At Upright Citizens' Brigade Theater, a sketch show that’s not a sketch show tries to make a sale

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Scott Jones, Jon Gutierrez, and Alison Bennett (Kat Cheng)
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Real estate in New York City is a joke.

Most of us have settled, at some point, for tiny, dirty, scary, or just plain weird apartments, and when it hasn’t left us crying we’ve come to know there’s comedy in the whole game.

That seems to be the inspiration behind Brandon Scott Jones’ Upright Citizens Brigade performance, This Is Not A Sketch Show: A Sketch Show, the latest installment of which takes place tonight at the UCB Theater on West 26th Street. This theater is not to be confused with the new UCB East Theatre, which seems like the one-percenters version of UCB. And that matters: Apartment-hunting is the show’s subject, and it's the now very familiar basement performance space that Jones, who plays the part of too-enthusiastic broker Andy Stevens, is trying to sell the audience.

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“It’s nice to give audiences a look at different types of comedy that can be presented live,” Jones said.

By "different," he's referring both to the show's interactive feel (something like Tony and Tina’s Wedding, minus the Italian stereotypes) as well as its unifying real-estate theme. Breaking the fourth wall in sketch is nothing new, but This Is Not A Sketch Show: A Sketch Show creates something unique with the theme and the particular space being used. The result is an elevation of the sketch show to a kind of metacritique of the comedy business: Jones isn't just doing a comedy show about real estate in the city, but selling audiences on the idea of owning a piece of the UCB Theater itself—now recognized as the birthplace for many breakout comedy stars.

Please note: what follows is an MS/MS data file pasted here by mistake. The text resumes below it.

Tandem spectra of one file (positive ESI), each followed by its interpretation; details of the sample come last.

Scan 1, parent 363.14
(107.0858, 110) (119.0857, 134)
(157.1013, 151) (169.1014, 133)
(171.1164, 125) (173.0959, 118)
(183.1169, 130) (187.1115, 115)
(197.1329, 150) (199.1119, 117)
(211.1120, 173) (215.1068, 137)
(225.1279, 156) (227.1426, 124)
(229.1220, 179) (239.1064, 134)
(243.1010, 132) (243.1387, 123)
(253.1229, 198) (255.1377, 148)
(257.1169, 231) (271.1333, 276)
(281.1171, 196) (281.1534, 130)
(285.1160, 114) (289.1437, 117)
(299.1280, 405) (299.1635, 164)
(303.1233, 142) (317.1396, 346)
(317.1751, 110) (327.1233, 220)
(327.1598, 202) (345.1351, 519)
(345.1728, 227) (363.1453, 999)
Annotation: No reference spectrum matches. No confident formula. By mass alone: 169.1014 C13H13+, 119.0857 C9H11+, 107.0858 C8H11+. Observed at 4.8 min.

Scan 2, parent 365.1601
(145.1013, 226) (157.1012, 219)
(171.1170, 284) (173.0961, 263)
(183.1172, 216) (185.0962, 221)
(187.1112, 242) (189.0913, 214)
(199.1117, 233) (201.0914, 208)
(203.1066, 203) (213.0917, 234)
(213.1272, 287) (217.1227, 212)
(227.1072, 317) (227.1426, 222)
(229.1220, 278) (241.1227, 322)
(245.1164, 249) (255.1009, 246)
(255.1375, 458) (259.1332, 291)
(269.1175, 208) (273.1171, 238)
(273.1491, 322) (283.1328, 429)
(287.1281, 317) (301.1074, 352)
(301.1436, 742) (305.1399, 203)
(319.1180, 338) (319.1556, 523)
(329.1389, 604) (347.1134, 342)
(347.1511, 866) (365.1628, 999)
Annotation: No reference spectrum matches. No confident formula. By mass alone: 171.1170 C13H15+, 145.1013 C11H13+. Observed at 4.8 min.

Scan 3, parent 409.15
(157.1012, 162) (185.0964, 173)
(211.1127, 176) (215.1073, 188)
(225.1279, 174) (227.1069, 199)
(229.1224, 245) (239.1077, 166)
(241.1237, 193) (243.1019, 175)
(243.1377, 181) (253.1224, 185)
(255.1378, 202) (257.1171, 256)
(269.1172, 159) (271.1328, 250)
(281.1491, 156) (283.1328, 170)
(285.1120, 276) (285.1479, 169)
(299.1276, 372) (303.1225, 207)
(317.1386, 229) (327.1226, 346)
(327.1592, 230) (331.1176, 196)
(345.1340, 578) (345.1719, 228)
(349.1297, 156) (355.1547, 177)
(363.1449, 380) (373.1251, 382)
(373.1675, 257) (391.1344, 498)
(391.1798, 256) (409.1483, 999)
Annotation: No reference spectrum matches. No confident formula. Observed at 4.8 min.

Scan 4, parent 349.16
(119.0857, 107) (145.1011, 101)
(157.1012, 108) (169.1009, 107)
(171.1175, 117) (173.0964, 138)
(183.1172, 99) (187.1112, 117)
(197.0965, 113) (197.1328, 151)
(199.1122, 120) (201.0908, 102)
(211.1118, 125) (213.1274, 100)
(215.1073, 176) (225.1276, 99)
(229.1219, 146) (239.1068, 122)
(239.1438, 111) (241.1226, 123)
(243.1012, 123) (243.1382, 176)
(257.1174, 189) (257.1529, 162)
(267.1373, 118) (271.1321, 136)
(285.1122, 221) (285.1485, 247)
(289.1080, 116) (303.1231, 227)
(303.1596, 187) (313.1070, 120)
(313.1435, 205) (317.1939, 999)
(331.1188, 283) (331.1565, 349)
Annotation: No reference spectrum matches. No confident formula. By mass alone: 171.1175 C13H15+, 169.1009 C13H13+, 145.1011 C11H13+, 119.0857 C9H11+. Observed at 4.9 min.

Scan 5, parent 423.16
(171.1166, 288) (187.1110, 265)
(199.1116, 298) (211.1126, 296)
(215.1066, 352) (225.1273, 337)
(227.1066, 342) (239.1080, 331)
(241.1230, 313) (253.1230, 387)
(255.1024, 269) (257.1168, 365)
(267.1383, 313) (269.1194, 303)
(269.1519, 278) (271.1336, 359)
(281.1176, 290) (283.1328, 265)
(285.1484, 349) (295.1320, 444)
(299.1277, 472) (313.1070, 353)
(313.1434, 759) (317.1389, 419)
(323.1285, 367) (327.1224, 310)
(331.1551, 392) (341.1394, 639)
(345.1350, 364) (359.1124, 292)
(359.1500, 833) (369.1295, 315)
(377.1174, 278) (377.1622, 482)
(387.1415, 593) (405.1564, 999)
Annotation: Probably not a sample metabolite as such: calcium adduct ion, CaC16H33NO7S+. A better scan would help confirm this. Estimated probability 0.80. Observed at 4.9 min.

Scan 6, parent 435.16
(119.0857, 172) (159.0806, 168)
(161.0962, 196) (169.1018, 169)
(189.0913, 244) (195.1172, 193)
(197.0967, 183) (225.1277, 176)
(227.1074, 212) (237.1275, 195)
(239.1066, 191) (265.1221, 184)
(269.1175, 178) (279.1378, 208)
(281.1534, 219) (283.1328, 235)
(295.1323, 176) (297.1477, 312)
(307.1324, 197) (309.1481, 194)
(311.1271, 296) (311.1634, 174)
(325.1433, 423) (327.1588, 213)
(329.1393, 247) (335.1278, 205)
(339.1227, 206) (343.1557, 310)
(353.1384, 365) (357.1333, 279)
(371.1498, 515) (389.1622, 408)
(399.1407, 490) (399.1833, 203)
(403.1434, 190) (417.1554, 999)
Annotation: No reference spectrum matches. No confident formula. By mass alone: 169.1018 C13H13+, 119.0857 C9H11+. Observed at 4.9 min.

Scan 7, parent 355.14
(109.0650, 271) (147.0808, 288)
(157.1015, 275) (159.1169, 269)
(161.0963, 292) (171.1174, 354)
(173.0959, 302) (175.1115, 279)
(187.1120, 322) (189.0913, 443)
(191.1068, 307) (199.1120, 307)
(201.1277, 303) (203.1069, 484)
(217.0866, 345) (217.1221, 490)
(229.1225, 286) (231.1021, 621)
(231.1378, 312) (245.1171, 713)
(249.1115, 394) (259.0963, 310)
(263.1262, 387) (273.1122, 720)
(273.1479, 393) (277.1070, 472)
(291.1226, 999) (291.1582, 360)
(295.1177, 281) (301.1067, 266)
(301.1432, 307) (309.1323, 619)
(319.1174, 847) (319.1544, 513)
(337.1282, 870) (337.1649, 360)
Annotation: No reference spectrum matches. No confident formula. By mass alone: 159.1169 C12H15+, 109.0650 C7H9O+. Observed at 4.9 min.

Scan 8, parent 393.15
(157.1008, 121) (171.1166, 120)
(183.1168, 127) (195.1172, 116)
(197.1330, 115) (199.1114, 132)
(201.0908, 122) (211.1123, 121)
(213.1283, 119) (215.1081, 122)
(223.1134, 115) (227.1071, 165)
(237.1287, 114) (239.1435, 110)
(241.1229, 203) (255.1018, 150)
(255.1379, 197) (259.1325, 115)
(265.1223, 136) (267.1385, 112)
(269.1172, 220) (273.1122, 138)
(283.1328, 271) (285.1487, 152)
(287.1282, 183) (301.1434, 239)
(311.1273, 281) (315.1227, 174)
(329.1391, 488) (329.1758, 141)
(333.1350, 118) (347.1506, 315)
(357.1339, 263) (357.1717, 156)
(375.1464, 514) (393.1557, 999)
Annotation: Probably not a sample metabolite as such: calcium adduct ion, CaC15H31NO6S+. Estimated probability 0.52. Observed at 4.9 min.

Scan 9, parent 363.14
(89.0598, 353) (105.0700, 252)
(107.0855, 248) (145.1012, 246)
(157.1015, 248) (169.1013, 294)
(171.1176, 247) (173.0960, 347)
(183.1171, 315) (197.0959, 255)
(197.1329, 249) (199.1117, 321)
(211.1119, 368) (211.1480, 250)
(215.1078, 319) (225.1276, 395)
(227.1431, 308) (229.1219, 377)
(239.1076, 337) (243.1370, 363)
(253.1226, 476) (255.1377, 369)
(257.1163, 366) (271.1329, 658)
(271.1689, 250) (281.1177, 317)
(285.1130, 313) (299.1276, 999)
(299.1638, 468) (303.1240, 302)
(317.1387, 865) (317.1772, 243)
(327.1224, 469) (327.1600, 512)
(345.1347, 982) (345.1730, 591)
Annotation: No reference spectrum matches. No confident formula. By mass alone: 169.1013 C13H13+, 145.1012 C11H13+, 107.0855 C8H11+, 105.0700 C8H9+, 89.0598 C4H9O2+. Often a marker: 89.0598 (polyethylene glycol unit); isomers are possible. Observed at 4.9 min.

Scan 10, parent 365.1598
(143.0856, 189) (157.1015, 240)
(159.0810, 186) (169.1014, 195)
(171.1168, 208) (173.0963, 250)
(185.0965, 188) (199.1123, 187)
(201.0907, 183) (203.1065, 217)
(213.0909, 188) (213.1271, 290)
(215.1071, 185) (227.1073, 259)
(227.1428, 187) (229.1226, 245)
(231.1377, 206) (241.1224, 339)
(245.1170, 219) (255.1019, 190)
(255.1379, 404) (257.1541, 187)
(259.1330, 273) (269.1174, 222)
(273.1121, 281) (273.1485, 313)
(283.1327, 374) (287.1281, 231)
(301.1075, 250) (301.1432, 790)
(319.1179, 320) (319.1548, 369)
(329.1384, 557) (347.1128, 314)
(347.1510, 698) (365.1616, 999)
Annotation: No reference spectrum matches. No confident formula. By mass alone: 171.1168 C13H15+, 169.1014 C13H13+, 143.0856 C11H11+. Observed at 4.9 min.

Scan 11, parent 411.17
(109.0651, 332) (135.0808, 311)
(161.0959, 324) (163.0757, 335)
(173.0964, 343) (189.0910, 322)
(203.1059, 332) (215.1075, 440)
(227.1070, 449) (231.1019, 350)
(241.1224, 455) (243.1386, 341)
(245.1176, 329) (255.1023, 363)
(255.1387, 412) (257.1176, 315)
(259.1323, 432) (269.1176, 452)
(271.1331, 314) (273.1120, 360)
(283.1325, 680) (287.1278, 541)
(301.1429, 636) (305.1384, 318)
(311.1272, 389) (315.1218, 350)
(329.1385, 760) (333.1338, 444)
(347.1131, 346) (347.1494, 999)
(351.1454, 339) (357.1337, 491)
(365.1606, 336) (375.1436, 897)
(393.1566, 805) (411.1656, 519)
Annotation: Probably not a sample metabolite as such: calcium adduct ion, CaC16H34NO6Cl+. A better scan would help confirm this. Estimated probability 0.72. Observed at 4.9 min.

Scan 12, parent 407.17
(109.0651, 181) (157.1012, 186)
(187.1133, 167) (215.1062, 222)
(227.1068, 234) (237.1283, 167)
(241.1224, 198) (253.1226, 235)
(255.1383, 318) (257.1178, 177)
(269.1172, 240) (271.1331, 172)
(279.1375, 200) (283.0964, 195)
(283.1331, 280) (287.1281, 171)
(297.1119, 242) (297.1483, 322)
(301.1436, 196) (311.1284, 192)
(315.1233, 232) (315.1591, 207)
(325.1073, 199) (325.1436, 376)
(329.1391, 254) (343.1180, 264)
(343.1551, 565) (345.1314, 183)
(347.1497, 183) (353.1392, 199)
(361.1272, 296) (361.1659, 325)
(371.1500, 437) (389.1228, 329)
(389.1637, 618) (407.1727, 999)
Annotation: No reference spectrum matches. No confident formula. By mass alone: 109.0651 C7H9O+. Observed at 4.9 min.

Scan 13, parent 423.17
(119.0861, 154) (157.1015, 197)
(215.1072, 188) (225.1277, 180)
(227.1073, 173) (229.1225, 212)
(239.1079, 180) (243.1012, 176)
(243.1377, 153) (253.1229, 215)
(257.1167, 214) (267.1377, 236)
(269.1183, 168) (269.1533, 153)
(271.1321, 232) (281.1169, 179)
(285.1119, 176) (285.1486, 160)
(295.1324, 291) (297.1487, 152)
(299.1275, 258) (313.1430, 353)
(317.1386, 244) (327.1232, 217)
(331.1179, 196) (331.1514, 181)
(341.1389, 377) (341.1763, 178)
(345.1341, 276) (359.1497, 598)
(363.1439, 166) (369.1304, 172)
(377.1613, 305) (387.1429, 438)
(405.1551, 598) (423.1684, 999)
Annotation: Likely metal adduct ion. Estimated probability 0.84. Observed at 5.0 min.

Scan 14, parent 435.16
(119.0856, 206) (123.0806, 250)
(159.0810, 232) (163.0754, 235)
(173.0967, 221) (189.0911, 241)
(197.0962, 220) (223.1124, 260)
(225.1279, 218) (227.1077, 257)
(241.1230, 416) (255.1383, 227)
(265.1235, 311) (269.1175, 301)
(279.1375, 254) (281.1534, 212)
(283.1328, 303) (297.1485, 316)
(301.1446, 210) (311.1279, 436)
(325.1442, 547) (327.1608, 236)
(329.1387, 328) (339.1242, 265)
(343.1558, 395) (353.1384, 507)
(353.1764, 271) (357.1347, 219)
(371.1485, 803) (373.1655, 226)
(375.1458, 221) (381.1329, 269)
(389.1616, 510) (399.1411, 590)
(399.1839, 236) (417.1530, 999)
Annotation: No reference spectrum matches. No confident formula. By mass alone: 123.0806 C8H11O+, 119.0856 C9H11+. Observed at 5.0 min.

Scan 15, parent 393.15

The show is introduced with our realtor showing the stage/apartment to four people—one couple (played by Jon Gutierrez and Alison Bennett) who are rightfully worried about a living space that comes with an audience and is sure to rack up astronomical light bills; and another pair of more enthusiastic would-be tenants (the show's writers, Matt Moskovciak and Ben Stadler) who don’t seem to mind a dark living area with obstructive columns and zero privacy. In fact, they’re as excited as the audience seems to be about the show.

This Is Not A Sketch Show goes on to a series of (not) sketches that are performed for both the audience and the prospective tenants on stage. Jones, as the real-estate agent, is the glue that binds the show together, reminding us after each sketch just how valuable this theater/apartment is. Each sketch serves as a reminder of how much comedy bang for your buck you’re getting in this deal.

Though most of the sketches are free of costumes or sets, one more elaborate audio-visual sketch about a confession was probably one of the most entertaining bits, and a clever way to break up the half hour.

The audience watches as a diary entry is typed out on a screen projection, describing the tawdry details of an affair someone is having with another man’s wife. It turns out that the cuckold in this equation is actually sitting in the audience and seeing the details of his not-so-happy marriage unravel publicly. The husband/audience member/improviser runs off stage promising to kill his wife’s lover. The text onscreen stops for a few seconds before the husband returns to his seat in the audience. The typing recommences, explaining the altercation the confessor has just had with the husband. Once again filled with rage, the husband again runs off stage to finish off his wife’s lover, thus halting the text again. It's a very clever premise, as the hilarious crime of passion played out in real time.

Brandon Scott Jones and Timothy Dunn are definitely the most prominent standouts of the show, as evidenced by their performances in one particularly foul-mouthed sketch about Federal Express. Dunn plays a Good Samaritan who volunteers to pick up a stranger’s important phone call while she goes to the bathroom. A call comes in from a neurotic and type-A Fed-Ex employee (played by Jones) who wants to confirm a delivery time for the stranger Dunn is helping. Their conversation gets lost in translation when Dunn tries to patiently explain he’s doesn’t even know the woman while Jones believes he’s being mocked; it escalates to a frustrated curse-a-thon between the two.

The show culminates in a sketch where the realtor tells the audience and the prospective renters that the show has reached its end and the apartment/theater is no longer available. Upon hearing the news, Ben and Matt realize that the opportunity to rent the apartment was the best thing that's ever happened to them, rendering the rest of their lives meaningless. Despondent, they take desperate measures. Meanwhile the couple, Allison and Jon, follow suit upon realizing that they’ve waited too long to sign the lease and have lost out on the best apartment with obstructive columns that the city has to offer.

After all, this is the UCB Theater, where so many aspiring young New York comics get started on the careers of their dreams. The less-than-ideal surroundings are just part of the package.